A Rodeo Champion Carries on Tradition and Inspires the Next Generation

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Celebrating Chicago's Black history by highlighting impactful stories from unique perspectives. Sponsored by AARP Illinois.

Mike Latting knew that growing up with horses in the backyard of his childhood home in suburban Chicago wasn’t normal, but he wouldn’t have had it any other way. The son of a rodeo cowboy, Latting remembers spending his weekends at rodeos and his weekdays learning rodeo skills from his father.

“Before my dad got home every day, it was my job to have the horses saddled and ready to ride so we could practice, and that was just thrilling for me — it was greatest feeling in the world,” says Mike Latting.

His father, Thyrl, always wanted to be like the cowboys in western movies, but as a young African American boy in the 1950s, he didn’t see many cowboys who looked like him on the big screen.

“There have always been Black cowboys, they just didn’t make it into the dime novels,” says Latting.

“They were the guys on the cattle drives who stayed with the cattle when everyone else went into town. For my dad though, he was the kind of guy who, you couldn’t tell him what to do or what not to do.”

With encouragement from his parents and with money he saved to buy his own horse, Thyrl Latting persevered and fulfilled his dream of participating in rodeo events including bull riding and steer wrestling. By the time he started his own rodeo company, Latting Rodeo Productions, Inc., he was ready to pass on his love of rodeo to his son, Mike.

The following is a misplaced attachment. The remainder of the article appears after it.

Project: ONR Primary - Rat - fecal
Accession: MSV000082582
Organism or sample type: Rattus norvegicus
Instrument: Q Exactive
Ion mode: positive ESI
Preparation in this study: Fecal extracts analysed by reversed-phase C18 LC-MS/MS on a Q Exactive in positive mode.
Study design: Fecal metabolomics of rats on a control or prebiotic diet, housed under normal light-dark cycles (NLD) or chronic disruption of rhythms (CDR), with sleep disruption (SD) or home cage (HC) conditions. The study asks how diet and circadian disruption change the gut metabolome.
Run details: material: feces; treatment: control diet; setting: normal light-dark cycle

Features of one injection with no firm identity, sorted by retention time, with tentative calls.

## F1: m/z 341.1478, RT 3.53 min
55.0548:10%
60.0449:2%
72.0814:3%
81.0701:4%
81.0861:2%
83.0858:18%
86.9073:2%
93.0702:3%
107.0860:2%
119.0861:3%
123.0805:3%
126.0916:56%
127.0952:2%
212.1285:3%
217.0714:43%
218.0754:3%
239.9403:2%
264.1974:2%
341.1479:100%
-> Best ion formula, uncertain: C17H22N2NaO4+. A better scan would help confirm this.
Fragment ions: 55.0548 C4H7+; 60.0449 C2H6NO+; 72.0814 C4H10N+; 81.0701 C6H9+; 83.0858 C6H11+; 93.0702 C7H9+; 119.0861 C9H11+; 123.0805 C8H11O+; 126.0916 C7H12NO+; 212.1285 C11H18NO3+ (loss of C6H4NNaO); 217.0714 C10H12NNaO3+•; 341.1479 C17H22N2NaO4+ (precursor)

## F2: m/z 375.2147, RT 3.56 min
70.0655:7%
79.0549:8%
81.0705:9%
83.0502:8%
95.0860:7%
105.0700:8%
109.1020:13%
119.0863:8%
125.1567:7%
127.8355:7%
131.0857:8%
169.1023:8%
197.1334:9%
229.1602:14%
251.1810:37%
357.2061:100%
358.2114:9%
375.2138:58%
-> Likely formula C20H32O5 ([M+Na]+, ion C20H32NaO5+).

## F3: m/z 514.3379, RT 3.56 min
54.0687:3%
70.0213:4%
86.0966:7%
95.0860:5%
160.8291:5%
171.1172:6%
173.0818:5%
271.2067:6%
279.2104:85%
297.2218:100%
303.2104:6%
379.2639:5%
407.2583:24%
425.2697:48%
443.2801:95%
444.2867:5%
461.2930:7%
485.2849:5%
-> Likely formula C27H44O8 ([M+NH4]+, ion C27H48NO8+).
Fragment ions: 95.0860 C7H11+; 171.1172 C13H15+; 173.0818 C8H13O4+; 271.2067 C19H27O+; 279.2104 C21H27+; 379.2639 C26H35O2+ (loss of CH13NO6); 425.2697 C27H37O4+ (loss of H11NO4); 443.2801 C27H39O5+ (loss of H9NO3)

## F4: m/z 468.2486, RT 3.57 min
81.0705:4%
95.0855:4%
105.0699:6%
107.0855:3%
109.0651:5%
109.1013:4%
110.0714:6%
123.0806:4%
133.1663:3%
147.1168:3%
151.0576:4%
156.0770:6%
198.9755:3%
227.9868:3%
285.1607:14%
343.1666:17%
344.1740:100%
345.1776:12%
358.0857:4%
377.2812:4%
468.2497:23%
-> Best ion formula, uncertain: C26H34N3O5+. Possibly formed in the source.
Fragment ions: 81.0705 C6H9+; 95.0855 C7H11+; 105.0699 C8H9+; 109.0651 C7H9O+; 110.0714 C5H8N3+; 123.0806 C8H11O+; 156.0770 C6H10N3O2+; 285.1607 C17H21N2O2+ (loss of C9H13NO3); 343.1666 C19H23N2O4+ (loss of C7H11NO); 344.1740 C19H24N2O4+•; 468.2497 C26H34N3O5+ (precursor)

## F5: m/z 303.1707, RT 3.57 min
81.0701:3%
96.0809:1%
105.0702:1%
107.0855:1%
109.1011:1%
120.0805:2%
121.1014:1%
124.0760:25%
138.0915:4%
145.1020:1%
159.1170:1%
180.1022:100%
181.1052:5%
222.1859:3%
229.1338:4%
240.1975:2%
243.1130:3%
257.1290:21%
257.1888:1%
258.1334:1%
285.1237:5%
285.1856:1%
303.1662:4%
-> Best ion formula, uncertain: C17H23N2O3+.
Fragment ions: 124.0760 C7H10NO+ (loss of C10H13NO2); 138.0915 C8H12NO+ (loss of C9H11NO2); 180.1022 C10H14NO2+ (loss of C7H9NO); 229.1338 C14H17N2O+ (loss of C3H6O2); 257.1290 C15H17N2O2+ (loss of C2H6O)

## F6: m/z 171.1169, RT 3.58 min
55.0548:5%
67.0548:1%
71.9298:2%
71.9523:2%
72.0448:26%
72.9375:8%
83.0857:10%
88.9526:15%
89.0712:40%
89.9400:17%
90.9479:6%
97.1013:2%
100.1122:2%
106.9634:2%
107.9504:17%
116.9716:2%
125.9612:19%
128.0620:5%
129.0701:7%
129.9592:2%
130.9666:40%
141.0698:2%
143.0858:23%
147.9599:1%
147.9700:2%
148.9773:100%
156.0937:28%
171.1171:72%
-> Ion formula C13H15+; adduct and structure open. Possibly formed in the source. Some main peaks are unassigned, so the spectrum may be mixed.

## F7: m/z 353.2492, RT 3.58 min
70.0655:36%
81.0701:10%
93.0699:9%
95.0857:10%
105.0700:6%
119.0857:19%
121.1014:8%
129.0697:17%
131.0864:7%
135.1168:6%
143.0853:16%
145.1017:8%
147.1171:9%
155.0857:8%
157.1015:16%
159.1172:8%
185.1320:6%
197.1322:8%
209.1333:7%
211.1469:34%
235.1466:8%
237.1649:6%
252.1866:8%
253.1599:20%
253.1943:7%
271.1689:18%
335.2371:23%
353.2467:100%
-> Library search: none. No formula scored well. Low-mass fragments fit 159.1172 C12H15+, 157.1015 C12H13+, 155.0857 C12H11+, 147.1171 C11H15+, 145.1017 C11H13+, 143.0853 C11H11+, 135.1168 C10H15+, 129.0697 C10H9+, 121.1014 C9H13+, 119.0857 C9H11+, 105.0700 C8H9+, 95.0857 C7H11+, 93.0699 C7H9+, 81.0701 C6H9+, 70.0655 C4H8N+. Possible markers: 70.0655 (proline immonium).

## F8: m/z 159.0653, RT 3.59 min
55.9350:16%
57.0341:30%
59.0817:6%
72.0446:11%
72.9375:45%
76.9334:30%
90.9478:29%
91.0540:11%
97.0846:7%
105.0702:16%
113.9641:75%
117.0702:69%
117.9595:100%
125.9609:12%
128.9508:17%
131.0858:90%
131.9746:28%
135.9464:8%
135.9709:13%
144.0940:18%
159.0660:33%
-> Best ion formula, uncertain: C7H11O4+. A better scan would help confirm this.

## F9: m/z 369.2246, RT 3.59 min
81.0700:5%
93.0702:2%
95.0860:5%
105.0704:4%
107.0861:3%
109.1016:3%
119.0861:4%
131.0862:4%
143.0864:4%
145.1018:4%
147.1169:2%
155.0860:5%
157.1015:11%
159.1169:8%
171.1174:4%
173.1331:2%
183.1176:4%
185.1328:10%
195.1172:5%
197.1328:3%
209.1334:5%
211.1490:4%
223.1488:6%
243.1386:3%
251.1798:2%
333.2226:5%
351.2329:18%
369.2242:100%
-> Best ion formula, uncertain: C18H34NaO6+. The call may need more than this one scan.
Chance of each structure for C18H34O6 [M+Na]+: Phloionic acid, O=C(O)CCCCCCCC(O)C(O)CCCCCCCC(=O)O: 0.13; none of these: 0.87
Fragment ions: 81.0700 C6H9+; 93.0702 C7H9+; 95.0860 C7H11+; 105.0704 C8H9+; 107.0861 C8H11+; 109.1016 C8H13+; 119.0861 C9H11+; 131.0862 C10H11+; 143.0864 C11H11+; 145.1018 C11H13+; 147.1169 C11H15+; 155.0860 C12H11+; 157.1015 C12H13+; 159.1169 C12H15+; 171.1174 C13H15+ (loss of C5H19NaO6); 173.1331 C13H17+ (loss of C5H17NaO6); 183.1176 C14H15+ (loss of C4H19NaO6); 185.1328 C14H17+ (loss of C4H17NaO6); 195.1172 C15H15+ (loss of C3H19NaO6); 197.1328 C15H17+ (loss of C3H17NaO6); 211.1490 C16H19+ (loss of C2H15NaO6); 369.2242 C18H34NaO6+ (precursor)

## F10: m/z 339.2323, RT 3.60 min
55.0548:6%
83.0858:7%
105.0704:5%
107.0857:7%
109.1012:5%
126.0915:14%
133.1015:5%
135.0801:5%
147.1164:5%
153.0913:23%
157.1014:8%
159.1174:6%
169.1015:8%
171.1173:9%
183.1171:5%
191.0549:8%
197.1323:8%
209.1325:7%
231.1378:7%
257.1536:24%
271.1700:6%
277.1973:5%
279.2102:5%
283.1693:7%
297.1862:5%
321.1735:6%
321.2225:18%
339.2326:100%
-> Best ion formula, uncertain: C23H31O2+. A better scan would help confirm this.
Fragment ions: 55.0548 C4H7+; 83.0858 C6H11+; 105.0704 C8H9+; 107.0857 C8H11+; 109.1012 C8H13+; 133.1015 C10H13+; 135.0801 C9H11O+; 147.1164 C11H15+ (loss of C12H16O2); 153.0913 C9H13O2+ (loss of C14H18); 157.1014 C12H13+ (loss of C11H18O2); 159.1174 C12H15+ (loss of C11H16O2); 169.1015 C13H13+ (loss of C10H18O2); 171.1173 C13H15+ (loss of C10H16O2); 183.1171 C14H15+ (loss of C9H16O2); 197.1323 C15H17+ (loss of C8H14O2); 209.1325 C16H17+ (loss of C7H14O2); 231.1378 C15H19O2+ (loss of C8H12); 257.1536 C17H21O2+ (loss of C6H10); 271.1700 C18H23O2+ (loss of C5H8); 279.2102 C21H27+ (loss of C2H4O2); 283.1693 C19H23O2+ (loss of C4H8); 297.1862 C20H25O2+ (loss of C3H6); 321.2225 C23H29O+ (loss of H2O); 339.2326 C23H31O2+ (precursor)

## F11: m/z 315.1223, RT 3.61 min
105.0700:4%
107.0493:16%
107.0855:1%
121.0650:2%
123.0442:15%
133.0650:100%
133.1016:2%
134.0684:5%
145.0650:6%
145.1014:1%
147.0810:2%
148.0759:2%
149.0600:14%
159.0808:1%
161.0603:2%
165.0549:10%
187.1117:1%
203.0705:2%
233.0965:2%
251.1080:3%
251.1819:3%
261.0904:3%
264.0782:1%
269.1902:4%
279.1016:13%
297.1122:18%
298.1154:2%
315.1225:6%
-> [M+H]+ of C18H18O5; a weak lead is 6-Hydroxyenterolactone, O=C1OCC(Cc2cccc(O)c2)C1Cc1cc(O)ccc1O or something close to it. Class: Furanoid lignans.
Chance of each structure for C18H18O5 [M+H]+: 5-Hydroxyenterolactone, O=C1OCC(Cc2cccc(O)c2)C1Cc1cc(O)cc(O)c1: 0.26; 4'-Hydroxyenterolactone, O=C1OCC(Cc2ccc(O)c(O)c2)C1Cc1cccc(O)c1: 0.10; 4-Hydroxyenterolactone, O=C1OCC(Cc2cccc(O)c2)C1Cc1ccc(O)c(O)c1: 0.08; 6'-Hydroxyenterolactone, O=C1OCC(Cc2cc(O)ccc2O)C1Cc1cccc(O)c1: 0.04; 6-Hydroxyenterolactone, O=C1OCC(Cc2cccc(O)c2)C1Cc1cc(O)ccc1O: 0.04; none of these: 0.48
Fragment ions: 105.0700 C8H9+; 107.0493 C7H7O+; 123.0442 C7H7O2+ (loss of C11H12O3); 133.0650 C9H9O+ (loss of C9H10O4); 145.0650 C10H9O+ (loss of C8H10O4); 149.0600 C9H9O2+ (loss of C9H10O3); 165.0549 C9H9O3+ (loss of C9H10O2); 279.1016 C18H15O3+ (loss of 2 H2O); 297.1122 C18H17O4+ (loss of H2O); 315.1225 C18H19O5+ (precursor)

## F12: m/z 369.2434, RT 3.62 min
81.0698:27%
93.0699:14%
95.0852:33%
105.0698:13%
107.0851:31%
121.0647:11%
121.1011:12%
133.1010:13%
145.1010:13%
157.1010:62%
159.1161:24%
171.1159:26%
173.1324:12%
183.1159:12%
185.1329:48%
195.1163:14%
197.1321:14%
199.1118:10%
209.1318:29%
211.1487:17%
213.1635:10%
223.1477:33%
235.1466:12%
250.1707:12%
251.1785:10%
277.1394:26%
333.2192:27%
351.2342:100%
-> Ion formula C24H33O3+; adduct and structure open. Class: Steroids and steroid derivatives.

“Growing up, I was under the impression that everything revolved around horses and bulls,” says Latting. “I really wasn’t tall enough to play basketball or fast enough to play football or run track I guess, so riding bucking horses was my niche, and my dad made sure I had the opportunity in front of me to hone my skills.”

Mike would compete in high school, traveling to Iowa because Illinois didn’t have a rodeo team, and became the Iowa High School Bareback Riding Champion. He would then go on to compete throughout college and would eventually be named among the top 15 contestants in the International Finals Rodeo.

After he graduated college, Mike joined his father at Latting Rodeo Productions, Inc., and to this day, he puts on general market rodeos and Black-themed rodeos for audiences throughout the United States. The two also shared a passion for careers in education, and Mike is also a retired middle school principal.

Through this work, he continues to live out his family’s legacy, while also passing along the tradition to African American youth interested in the rodeo, many of whom he’s coached, including some who have won championships themselves.

“I want these young men to know that you don’t have to be from any background or any place, as my father and I proved, but if you really want something and you’re ready to give it your all, you can truly achieve anything.” says Latting.

To learn more about Latting Rodeo Productions, search “Latting Rodeo Productions, Inc.” on Facebook.

And to learn more about how you too can “create the good” in your own community, go to www.createthegood.org.

To listen to an interview with Mike Latting and for more stories like this, subscribe to the “Creating the Good with AARP Illinois” podcast on Apple Podcasts, Spotify, Google Podcasts or anywhere you listen to podcasts.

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